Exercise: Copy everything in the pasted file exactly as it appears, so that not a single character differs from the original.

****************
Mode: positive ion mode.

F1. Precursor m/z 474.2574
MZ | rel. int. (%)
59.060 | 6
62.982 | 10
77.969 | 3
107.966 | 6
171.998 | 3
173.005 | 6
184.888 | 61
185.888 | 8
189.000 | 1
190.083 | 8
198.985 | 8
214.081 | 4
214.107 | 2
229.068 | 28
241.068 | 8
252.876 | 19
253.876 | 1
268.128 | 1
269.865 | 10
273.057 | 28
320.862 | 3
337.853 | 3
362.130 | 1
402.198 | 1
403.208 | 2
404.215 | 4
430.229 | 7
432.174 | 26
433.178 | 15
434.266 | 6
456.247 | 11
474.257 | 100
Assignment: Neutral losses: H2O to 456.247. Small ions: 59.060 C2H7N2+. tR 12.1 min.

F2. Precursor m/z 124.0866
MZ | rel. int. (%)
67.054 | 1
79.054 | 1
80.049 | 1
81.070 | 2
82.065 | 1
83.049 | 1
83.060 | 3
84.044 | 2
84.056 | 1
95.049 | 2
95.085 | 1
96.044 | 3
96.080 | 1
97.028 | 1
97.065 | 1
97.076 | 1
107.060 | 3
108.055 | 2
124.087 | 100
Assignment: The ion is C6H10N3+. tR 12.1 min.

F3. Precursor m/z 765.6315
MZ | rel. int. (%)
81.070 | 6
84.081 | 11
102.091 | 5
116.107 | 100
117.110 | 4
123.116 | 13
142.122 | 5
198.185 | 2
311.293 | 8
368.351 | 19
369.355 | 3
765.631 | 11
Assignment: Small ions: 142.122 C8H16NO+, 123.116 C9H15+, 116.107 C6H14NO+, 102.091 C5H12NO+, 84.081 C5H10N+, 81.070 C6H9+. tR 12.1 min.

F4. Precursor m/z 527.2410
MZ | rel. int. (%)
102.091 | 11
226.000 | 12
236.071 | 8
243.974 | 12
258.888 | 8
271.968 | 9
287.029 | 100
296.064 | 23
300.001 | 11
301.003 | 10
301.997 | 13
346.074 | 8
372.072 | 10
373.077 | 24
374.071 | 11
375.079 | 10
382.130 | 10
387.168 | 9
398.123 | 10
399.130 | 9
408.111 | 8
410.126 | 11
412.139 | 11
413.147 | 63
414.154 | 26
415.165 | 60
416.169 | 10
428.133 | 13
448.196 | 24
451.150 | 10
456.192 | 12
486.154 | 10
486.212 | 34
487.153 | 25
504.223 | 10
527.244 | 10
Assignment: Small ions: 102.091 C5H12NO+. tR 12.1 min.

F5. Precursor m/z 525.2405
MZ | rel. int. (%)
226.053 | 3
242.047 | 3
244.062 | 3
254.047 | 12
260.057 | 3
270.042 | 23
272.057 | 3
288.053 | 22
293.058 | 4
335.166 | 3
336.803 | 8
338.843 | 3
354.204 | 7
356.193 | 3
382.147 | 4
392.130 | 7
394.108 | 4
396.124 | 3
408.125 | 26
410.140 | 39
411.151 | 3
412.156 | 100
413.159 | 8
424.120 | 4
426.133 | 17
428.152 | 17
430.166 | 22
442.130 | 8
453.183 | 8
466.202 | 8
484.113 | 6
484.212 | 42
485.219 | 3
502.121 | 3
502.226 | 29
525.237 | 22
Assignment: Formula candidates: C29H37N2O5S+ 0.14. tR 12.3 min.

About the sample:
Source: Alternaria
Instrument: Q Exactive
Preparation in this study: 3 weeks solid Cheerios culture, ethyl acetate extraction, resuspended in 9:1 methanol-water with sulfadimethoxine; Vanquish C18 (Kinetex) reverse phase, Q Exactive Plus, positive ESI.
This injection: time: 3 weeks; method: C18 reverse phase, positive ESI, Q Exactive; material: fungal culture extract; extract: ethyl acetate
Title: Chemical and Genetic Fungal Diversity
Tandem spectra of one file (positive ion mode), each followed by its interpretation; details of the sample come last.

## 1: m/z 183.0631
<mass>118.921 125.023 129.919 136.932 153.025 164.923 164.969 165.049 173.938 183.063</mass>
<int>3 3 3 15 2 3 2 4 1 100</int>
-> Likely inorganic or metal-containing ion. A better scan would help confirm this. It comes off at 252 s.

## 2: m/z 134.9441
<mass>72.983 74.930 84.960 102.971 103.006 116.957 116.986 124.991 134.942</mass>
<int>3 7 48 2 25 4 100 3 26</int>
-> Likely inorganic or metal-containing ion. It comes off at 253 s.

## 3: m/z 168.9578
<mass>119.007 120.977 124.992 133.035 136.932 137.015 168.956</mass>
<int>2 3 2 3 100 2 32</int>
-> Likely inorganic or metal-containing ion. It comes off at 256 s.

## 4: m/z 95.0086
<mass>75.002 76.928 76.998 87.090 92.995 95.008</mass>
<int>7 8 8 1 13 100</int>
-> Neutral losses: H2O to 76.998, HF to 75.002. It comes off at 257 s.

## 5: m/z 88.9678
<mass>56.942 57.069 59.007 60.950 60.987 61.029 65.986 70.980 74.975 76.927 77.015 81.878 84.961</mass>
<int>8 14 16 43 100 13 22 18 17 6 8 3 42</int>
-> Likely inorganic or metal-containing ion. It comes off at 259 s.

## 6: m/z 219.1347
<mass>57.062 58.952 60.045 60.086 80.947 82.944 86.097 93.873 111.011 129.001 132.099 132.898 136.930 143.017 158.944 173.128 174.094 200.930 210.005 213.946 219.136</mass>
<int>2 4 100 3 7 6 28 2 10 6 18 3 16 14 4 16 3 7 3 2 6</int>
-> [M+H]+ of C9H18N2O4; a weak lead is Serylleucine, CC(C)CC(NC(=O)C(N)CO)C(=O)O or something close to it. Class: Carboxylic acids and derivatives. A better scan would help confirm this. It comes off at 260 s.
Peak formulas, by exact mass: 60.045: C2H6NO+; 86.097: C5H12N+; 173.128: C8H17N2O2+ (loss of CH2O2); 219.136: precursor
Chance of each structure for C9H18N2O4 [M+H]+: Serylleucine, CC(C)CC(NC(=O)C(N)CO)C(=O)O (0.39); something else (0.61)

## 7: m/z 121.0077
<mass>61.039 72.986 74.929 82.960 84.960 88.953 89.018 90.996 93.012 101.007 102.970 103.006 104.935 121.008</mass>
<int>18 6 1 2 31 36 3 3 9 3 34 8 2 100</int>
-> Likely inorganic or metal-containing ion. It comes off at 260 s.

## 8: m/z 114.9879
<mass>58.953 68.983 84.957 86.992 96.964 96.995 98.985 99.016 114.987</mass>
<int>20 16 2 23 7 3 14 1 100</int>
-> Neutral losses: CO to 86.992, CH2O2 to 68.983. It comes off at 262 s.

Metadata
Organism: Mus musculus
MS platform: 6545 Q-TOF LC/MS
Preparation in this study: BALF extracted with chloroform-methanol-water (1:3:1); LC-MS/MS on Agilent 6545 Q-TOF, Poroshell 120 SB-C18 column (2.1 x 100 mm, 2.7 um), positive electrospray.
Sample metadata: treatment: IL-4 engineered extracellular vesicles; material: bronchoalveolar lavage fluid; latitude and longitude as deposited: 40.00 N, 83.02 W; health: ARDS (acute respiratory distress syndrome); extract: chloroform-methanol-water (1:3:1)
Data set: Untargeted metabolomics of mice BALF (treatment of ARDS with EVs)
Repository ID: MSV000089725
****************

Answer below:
Mode: positive ion mode.

F1. Precursor m/z 474.2574
MZ | rel. int. (%)
59.060 | 6
62.982 | 10
77.969 | 3
107.966 | 6
171.998 | 3
173.005 | 6
184.888 | 61
185.888 | 8
189.000 | 1
190.083 | 8
198.985 | 8
214.081 | 4
214.107 | 2
229.068 | 28
241.068 | 8
252.876 | 19
253.876 | 1
268.128 | 1
269.865 | 10
273.057 | 28
320.862 | 3
337.853 | 3
362.130 | 1
402.198 | 1
403.208 | 2
404.215 | 4
430.229 | 7
432.174 | 26
433.178 | 15
434.266 | 6
456.247 | 11
474.257 | 100
Assignment: Neutral losses: H2O to 456.247. Small ions: 59.060 C2H7N2+. tR 12.1 min.

F2. Precursor m/z 124.0866
MZ | rel. int. (%)
67.054 | 1
79.054 | 1
80.049 | 1
81.070 | 2
82.065 | 1
83.049 | 1
83.060 | 3
84.044 | 2
84.056 | 1
95.049 | 2
95.085 | 1
96.044 | 3
96.080 | 1
97.028 | 1
97.065 | 1
97.076 | 1
107.060 | 3
108.055 | 2
124.087 | 100
Assignment: The ion is C6H10N3+. tR 12.1 min.

F3. Precursor m/z 765.6315
MZ | rel. int. (%)
81.070 | 6
84.081 | 11
102.091 | 5
116.107 | 100
117.110 | 4
123.116 | 13
142.122 | 5
198.185 | 2
311.293 | 8
368.351 | 19
369.355 | 3
765.631 | 11
Assignment: Small ions: 142.122 C8H16NO+, 123.116 C9H15+, 116.107 C6H14NO+, 102.091 C5H12NO+, 84.081 C5H10N+, 81.070 C6H9+. tR 12.1 min.

F4. Precursor m/z 527.2410
MZ | rel. int. (%)
102.091 | 11
226.000 | 12
236.071 | 8
243.974 | 12
258.888 | 8
271.968 | 9
287.029 | 100
296.064 | 23
300.001 | 11
301.003 | 10
301.997 | 13
346.074 | 8
372.072 | 10
373.077 | 24
374.071 | 11
375.079 | 10
382.130 | 10
387.168 | 9
398.123 | 10
399.130 | 9
408.111 | 8
410.126 | 11
412.139 | 11
413.147 | 63
414.154 | 26
415.165 | 60
416.169 | 10
428.133 | 13
448.196 | 24
451.150 | 10
456.192 | 12
486.154 | 10
486.212 | 34
487.153 | 25
504.223 | 10
527.244 | 10
Assignment: Small ions: 102.091 C5H12NO+. tR 12.1 min.

F5. Precursor m/z 525.2405
MZ | rel. int. (%)
226.053 | 3
242.047 | 3
244.062 | 3
254.047 | 12
260.057 | 3
270.042 | 23
272.057 | 3
288.053 | 22
293.058 | 4
335.166 | 3
336.803 | 8
338.843 | 3
354.204 | 7
356.193 | 3
382.147 | 4
392.130 | 7
394.108 | 4
396.124 | 3
408.125 | 26
410.140 | 39
411.151 | 3
412.156 | 100
413.159 | 8
424.120 | 4
426.133 | 17
428.152 | 17
430.166 | 22
442.130 | 8
453.183 | 8
466.202 | 8
484.113 | 6
484.212 | 42
485.219 | 3
502.121 | 3
502.226 | 29
525.237 | 22
Assignment: Formula candidates: C29H37N2O5S+ 0.14. tR 12.3 min.

About the sample:
Source: Alternaria
Instrument: Q Exactive
Preparation in this study: 3 weeks solid Cheerios culture, ethyl acetate extraction, resuspended in 9:1 methanol-water with sulfadimethoxine; Vanquish C18 (Kinetex) reverse phase, Q Exactive Plus, positive ESI.
This injection: time: 3 weeks; method: C18 reverse phase, positive ESI, Q Exactive; material: fungal culture extract; extract: ethyl acetate
Title: Chemical and Genetic Fungal Diversity
Tandem spectra of one file (positive ion mode), each followed by its interpretation; details of the sample come last.

## 1: m/z 183.0631
<mass>118.921 125.023 129.919 136.932 153.025 164.923 164.969 165.049 173.938 183.063</mass>
<int>3 3 3 15 2 3 2 4 1 100</int>
-> Likely inorganic or metal-containing ion. A better scan would help confirm this. It comes off at 252 s.

## 2: m/z 134.9441
<mass>72.983 74.930 84.960 102.971 103.006 116.957 116.986 124.991 134.942</mass>
<int>3 7 48 2 25 4 100 3 26</int>
-> Likely inorganic or metal-containing ion. It comes off at 253 s.

## 3: m/z 168.9578
<mass>119.007 120.977 124.992 133.035 136.932 137.015 168.956</mass>
<int>2 3 2 3 100 2 32</int>
-> Likely inorganic or metal-containing ion. It comes off at 256 s.

## 4: m/z 95.0086
<mass>75.002 76.928 76.998 87.090 92.995 95.008</mass>
<int>7 8 8 1 13 100</int>
-> Neutral losses: H2O to 76.998, HF to 75.002. It comes off at 257 s.

## 5: m/z 88.9678
<mass>56.942 57.069 59.007 60.950 60.987 61.029 65.986 70.980 74.975 76.927 77.015 81.878 84.961</mass>
<int>8 14 16 43 100 13 22 18 17 6 8 3 42</int>
-> Likely inorganic or metal-containing ion. It comes off at 259 s.

## 6: m/z 219.1347
<mass>57.062 58.952 60.045 60.086 80.947 82.944 86.097 93.873 111.011 129.001 132.099 132.898 136.930 143.017 158.944 173.128 174.094 200.930 210.005 213.946 219.136</mass>
<int>2 4 100 3 7 6 28 2 10 6 18 3 16 14 4 16 3 7 3 2 6</int>
-> [M+H]+ of C9H18N2O4; a weak lead is Serylleucine, CC(C)CC(NC(=O)C(N)CO)C(=O)O or something close to it. Class: Carboxylic acids and derivatives. A better scan would help confirm this. It comes off at 260 s.
Peak formulas, by exact mass: 60.045: C2H6NO+; 86.097: C5H12N+; 173.128: C8H17N2O2+ (loss of CH2O2); 219.136: precursor
Chance of each structure for C9H18N2O4 [M+H]+: Serylleucine, CC(C)CC(NC(=O)C(N)CO)C(=O)O (0.39); something else (0.61)

## 7: m/z 121.0077
<mass>61.039 72.986 74.929 82.960 84.960 88.953 89.018 90.996 93.012 101.007 102.970 103.006 104.935 121.008</mass>
<int>18 6 1 2 31 36 3 3 9 3 34 8 2 100</int>
-> Likely inorganic or metal-containing ion. It comes off at 260 s.

## 8: m/z 114.9879
<mass>58.953 68.983 84.957 86.992 96.964 96.995 98.985 99.016 114.987</mass>
<int>20 16 2 23 7 3 14 1 100</int>
-> Neutral losses: CO to 86.992, CH2O2 to 68.983. It comes off at 262 s.

Metadata
Organism: Mus musculus
MS platform: 6545 Q-TOF LC/MS
Preparation in this study: BALF extracted with chloroform-methanol-water (1:3:1); LC-MS/MS on Agilent 6545 Q-TOF, Poroshell 120 SB-C18 column (2.1 x 100 mm, 2.7 um), positive electrospray.
Sample metadata: treatment: IL-4 engineered extracellular vesicles; material: bronchoalveolar lavage fluid; latitude and longitude as deposited: 40.00 N, 83.02 W; health: ARDS (acute respiratory distress syndrome); extract: chloroform-methanol-water (1:3:1)
Data set: Untargeted metabolomics of mice BALF (treatment of ARDS with EVs)
Repository ID: MSV000089725